The poetry of torrin a. greathouse tackles the body head-on. She describes herself as transgender cripple-punk, and in crystal clear voice, writes of the pain, failures and triumphs of acceptance and rejection. “Some girls are not made but spring from the dirt,” she writes.
An Ugly Poem is a devastating critique of the pressure to embrace a sweet and passive version of femininity: “I edited all my ugly out, made a perfect poem of my soft & lacquered mouth.” With sharp clarity, she takes aim at our historical compulsion to define woman-ness. To not be polished and pretty, to embrace imperfection, greathouse notes, is “Sometimes… the most woman I feel all day.”
As to disability, greathouse examines the usefulness of body. In Essay Fragment: Medical Model of Disability, she strikes though the eight letters of word “disabled,” so a disabled body becomes just a body.
“If we discover a new & hungry
sicknessis it our duty to cure itor to let it be?”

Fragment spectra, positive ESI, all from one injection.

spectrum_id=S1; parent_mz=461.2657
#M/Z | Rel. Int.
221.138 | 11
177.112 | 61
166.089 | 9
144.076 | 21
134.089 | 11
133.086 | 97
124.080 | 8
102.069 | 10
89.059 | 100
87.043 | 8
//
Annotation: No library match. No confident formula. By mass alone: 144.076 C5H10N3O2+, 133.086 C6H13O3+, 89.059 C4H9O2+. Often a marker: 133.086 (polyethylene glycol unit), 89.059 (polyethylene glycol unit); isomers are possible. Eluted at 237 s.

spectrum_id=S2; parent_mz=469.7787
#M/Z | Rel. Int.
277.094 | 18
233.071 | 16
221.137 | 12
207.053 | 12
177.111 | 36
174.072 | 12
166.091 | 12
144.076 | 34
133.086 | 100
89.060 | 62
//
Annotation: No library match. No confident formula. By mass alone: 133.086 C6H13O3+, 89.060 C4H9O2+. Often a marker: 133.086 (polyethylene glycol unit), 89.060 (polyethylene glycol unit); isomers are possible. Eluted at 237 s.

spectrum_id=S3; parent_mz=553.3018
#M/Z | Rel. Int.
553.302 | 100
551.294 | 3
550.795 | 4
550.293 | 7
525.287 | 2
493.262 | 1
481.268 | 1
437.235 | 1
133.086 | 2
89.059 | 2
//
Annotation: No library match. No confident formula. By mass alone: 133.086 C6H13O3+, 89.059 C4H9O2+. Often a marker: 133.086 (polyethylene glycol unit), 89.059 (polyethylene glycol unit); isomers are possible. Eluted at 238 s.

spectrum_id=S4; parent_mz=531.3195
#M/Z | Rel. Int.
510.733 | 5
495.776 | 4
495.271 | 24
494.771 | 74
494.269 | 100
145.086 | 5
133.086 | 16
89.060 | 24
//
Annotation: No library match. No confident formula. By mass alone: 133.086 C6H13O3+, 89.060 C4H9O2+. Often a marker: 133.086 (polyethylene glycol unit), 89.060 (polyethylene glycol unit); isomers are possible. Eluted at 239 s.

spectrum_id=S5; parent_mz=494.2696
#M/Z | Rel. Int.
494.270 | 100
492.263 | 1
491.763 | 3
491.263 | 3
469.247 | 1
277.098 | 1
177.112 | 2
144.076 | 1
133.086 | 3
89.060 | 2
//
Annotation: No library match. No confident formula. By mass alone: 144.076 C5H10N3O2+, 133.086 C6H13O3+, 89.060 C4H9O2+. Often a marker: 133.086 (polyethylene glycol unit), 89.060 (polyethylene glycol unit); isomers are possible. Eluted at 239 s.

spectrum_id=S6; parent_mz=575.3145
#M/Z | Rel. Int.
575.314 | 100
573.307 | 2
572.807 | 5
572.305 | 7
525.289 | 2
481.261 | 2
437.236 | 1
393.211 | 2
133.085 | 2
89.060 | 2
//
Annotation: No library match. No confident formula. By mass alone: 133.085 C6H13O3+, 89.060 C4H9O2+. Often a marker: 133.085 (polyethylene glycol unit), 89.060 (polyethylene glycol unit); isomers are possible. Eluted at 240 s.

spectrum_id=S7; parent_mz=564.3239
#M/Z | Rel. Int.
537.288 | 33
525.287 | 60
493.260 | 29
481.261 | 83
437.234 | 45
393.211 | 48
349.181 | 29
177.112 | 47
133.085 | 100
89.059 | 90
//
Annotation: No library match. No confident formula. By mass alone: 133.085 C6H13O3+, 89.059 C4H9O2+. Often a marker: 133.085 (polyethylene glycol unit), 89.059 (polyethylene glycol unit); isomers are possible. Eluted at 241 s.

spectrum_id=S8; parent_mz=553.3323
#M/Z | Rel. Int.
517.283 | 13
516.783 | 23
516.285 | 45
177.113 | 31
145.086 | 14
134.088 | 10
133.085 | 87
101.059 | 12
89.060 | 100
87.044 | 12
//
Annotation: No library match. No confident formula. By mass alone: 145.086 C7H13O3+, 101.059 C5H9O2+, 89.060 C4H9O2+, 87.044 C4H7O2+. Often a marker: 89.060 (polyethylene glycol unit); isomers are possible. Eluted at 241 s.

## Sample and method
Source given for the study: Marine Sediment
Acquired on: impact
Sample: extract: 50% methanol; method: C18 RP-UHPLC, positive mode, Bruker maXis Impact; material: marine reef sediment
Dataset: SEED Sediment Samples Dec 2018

The question is, are disabilities to be overcome, so that we move as near as possible to a medical definition of “normal,” or is a body’s value found elsewhere? Let’s say there are strengths in a body – some outstandingly healthy organs, or a psychological resilience that cannot be seen and measured. If it is of value, why try to fix the other parts, “…make them/more normal”? Would it be better to embrace the body in its natural state?
“How do you calculatein hard mathematics
the value of a disabled body?”
She suggests perhaps a body’s true “potential energy… cannot be measured until it is burned.”
By exploring the myth that disability needs to be cured, greathouse is a sort of “one-girl Armageddon,” shatteringsocietal and medical norms, and challenging the reader to reflect on how we see ourselves and others. Really reflect: The poem, Ars Poetica or Sonnet to be Written Across My Chest and Read in a Mirror, Beginning with a Line from Kimiko Hahn, is written backward, so to read it you will have to hold it up next to your own image in a mirror.